“There was an explosion there,” Gioia said. “A couple tanks are on fire.”

      A Phillips 66 refinery is located next door, but does not appear to have incurred any damage.

      The cause of the explosion and fire are still unknown. No injuries have yet been reported.

      This is a breaking news story and will be updated when more information becomes available.

      Katie Dowd is an SFGATE Senior Digital Manager.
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        Philadelphia refinery closes after massive explosion and fire

        [Editor: After extensive cleanup, the site could reopen as a renewable energy facility!  See story in the Inquirer, also in cleantechnica.com.  – RS]

        From bankruptcy to fire to closure, a rocky end for Philadelphia Energy Solutions

        By Patricia Madej, The Philadelphia Inquirer, June 26, 2019
        From bankruptcy to fire to closure, a rocky end for Philadelphia Energy Solutions
        A view of Philadelphia Energy Solutions on June 26, 2019 in Philadelphia, PA.  – DAVID MAIALETTI / STAFF PHOTOGRAPHER

        Philadelphia Energy Solutions, the East Coast’s largest refinery, will close within the next month, an announcement that comes days after a series of explosions rocked the city and reverberated throughout the country.

        While residents and activists questioned the refinery’s role in the community following the incident, its owner was already edging closer to the financial brink, a little more than a year after a court approved a bankruptcy plan that aimed to bring some stability.

        Here’s a look back at the events that lead up the fire, which the refinery’s CEO said Wednesday “made it impossible” to “continue operations.”

        2012

        The formation: The South Philly complex, which is technically two different refineries, dates back more than a century. Sunoco acquires both refineries, and transferred the complex in 2012 to a joint venture between Sunoco and the Carlyle Group. The joint venture is named Philadelphia Energy Solutions.

        January 22, 2018

        Bankruptcy: Philadelphia Energy Solutions LLC files a bankruptcy plan in an effort to restructure $525 million of debt and bring in new owners, pointing the finger toward the rising cost of renewable energy credits for its financial distress.

        March 26, 2018

        Emerging from bankruptcy: A judge approves PES’ bankruptcy plan, putting it on the path toward financial recovery.

        Sept. 20, 2018

        Previous warning: A report from the University of Pennsylvania predicts that the PES complex might soon shutter and suggests that the city prepare for what to do with the 1,300-acre industrial property.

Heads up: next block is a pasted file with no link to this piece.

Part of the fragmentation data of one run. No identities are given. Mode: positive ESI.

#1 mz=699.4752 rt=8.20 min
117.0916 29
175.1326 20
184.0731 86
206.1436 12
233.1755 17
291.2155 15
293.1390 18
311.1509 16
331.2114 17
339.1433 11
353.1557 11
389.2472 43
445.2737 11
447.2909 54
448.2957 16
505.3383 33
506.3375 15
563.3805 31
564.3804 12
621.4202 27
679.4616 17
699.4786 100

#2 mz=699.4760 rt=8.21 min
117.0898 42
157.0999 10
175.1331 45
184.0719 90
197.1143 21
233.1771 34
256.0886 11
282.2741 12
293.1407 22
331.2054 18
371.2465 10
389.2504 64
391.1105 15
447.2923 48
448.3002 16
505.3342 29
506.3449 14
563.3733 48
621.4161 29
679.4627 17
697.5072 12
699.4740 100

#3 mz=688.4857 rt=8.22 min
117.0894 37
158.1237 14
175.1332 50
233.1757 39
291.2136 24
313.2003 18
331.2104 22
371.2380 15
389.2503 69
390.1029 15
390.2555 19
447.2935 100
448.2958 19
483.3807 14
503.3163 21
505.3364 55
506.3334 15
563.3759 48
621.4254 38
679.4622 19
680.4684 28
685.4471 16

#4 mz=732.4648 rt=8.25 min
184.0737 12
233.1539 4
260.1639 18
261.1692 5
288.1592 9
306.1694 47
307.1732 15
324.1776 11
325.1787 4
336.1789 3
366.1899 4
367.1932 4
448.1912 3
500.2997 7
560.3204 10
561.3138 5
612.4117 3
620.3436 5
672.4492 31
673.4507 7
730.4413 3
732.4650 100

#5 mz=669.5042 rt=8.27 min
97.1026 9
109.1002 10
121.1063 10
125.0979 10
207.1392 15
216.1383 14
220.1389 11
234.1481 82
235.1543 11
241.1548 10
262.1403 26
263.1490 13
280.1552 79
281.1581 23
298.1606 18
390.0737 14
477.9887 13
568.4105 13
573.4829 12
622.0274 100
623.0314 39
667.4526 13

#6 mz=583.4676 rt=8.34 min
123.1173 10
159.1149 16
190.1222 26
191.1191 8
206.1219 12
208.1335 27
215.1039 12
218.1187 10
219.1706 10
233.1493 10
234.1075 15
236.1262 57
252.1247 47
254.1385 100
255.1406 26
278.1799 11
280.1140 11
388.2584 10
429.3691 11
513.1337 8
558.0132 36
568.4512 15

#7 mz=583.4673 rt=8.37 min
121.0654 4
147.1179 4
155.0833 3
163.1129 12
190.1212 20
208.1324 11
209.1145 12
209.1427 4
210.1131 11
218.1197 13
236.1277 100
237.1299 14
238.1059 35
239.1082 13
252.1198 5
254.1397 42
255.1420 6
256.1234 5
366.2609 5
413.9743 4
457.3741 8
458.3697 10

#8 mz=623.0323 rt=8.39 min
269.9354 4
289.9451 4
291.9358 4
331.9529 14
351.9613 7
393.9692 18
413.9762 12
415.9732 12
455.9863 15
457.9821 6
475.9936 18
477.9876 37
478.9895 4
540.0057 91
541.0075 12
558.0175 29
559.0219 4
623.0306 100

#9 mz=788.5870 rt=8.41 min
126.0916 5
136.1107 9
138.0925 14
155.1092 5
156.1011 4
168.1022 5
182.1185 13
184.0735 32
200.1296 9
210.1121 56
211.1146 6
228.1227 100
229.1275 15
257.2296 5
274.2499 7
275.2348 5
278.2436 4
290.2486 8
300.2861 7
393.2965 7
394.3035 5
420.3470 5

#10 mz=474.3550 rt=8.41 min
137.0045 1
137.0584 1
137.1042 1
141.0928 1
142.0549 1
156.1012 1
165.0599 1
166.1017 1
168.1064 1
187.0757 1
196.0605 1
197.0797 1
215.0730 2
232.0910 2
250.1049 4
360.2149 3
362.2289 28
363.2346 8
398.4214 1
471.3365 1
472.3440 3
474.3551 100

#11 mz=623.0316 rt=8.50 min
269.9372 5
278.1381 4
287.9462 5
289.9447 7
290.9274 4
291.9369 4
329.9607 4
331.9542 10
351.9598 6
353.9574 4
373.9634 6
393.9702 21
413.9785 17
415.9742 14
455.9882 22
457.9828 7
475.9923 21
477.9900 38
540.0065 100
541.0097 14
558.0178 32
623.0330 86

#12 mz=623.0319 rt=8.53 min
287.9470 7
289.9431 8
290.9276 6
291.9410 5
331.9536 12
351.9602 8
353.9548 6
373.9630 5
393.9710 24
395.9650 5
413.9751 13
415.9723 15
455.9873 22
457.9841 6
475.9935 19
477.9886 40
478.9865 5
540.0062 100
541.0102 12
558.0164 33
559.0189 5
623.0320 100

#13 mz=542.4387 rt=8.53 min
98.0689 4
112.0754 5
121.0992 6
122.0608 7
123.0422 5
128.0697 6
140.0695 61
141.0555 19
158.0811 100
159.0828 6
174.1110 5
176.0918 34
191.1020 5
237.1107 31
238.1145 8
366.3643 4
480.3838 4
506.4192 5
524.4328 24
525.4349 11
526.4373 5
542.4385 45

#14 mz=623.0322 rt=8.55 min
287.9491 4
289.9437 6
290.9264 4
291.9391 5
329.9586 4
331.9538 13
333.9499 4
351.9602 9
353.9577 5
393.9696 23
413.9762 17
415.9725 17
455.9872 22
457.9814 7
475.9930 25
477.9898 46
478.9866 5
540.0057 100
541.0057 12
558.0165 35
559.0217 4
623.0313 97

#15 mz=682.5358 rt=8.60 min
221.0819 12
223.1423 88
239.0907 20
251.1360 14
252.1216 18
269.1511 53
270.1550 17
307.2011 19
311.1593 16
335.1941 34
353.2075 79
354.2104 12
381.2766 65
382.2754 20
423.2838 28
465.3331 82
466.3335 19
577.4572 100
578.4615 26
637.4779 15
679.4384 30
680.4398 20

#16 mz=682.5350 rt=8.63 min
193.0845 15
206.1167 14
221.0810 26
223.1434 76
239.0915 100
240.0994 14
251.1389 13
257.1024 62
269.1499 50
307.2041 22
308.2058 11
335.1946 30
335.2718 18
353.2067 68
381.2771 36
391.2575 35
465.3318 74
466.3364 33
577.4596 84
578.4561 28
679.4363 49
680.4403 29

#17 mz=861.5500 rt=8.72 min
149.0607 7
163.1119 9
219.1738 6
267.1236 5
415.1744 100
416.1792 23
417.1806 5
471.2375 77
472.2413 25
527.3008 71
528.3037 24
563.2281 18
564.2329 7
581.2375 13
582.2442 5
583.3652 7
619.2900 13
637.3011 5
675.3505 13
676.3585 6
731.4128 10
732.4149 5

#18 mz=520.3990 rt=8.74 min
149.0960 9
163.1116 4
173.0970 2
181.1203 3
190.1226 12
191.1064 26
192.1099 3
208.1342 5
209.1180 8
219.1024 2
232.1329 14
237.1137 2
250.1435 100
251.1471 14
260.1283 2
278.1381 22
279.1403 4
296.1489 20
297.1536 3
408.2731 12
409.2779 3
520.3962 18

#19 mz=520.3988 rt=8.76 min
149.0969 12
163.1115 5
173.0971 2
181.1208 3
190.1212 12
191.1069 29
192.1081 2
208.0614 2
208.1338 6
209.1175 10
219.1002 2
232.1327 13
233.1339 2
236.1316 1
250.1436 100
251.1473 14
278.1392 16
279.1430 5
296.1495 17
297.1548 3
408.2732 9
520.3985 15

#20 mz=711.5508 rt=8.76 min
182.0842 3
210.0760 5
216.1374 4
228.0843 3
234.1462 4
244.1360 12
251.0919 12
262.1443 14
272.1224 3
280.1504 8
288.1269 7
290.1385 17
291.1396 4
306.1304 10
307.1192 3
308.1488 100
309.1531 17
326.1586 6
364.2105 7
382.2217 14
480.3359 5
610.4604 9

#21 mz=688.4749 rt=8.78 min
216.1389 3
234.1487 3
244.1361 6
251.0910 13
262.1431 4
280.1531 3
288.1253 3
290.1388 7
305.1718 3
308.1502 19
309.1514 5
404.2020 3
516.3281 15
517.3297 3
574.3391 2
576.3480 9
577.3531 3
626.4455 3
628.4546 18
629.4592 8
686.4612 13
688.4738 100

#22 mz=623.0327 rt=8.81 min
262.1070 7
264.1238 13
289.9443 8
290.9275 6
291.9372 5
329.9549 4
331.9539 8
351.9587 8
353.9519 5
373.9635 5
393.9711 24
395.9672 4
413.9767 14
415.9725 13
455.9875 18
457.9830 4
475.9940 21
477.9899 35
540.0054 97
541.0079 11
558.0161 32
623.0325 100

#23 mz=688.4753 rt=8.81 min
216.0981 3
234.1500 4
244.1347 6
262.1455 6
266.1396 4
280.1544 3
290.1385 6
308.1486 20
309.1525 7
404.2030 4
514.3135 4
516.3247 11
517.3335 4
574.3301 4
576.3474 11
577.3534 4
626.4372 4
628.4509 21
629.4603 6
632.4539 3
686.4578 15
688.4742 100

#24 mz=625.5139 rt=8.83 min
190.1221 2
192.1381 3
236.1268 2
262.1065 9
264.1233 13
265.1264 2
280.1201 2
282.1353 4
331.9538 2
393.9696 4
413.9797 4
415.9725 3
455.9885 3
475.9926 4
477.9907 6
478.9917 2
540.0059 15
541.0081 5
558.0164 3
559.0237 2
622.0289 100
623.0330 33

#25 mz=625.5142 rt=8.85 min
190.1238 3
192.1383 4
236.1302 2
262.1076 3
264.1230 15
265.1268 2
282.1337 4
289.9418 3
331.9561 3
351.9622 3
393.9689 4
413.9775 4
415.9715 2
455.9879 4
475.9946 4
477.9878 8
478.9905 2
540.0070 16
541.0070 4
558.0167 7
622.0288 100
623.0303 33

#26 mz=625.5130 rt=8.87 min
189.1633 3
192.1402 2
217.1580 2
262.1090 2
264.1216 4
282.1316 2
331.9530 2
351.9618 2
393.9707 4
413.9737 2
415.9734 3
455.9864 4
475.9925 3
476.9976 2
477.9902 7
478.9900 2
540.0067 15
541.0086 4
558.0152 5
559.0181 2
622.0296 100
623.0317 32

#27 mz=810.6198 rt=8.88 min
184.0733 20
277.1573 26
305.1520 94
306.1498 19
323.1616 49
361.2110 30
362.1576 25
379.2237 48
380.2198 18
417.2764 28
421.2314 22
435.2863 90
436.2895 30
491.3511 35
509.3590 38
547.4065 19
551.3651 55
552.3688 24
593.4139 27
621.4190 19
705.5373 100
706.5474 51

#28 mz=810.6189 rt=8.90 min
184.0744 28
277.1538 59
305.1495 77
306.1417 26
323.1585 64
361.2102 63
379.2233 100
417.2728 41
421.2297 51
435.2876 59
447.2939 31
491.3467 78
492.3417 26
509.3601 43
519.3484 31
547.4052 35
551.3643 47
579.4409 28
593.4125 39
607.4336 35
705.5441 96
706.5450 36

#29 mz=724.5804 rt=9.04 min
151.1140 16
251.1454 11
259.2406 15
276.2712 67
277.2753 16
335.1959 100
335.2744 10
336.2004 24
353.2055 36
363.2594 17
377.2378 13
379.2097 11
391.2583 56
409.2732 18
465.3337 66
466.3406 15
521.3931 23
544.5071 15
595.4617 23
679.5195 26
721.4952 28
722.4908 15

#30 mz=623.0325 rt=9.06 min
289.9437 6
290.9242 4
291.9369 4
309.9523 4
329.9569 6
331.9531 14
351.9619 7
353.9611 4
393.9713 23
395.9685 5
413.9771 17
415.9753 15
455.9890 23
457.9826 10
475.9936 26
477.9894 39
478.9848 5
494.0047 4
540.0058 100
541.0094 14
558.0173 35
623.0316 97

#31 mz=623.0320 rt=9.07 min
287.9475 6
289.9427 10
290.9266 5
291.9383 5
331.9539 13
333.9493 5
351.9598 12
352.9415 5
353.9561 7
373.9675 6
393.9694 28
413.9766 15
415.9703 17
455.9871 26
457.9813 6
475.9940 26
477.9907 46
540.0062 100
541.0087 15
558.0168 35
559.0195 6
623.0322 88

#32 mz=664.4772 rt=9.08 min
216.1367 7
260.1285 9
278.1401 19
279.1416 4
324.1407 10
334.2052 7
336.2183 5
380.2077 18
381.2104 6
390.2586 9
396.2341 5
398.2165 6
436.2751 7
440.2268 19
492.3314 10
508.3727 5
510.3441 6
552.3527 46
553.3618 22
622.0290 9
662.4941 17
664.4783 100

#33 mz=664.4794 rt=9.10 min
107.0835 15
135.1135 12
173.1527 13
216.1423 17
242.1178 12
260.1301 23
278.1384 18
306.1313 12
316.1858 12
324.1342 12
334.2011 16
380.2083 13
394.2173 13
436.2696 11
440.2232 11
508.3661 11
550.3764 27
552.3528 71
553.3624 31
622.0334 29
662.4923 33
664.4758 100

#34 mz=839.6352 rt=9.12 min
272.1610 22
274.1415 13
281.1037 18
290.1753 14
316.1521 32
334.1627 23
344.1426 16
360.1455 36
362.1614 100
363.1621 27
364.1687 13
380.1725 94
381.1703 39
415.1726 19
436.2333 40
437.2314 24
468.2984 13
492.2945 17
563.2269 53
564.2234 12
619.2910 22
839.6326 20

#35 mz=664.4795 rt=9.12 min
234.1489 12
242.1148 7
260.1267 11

June 21, 2019

        The explosions: series of explosions cause a major blaze at PES that jolted many worried residents out of bed. The fire was so hot and large that it could be detected in space. Residents are first advised to shelter-in-place, though later air tests show that the incident posed no immediate danger. Five people are injured, and an executive director of the Clean Air Council says residents “narrowly dodged a catastrophe.” Activists call for the refinery’s closure.

        Updated locator map of the refinery explosion on June 21, 2019, at the Philadelphia Energy Solutions refinery in South Philadelphia
        Updated locator map of the refinery explosion on June 21, 2019, at the Philadelphia Energy Solutions refinery in South Philadelphia

        June 22, 2019

        Shifting focus: A fire, albeit small, still flickers, while spotlight shifts to whether the immediate area was exposed to hydrofluoric fluoride, one of the most toxic materials handled in the refinery. Exposure could cause skin and respiratory irritation and be fatal in larger doses.

        June 23, 2019

        Fire out: The refinery blaze is extinguished after officials shut off the gas valve fueling the fire.

        June 24, 2019

        Investigation: The investigation into what exactly cause the explosion gets underway, involving multiple federal and local agencies.

        Tuesday, June 25, 2019:

        Health concerns: Mayor Jim Kenney notes that “there are no findings that would suggest a threat to public health.” Dr. Caroline Johnson, a deputy health commissioner for the city, said hydrogen fluoride was not released.

        Wednesday, June 26, 2019

        Closure: The city confirms that Philadelphia Energy Solutions is set to close, and more than 1,000 workers will be impacted. While the shuttering is set to happen within the next month, gas prices were already sent surging. The confirmation of the refinery’s shuttering — as well as the closing of Hahnemann University Hospital — is expected to be a major blow to Philadelphia’s economy.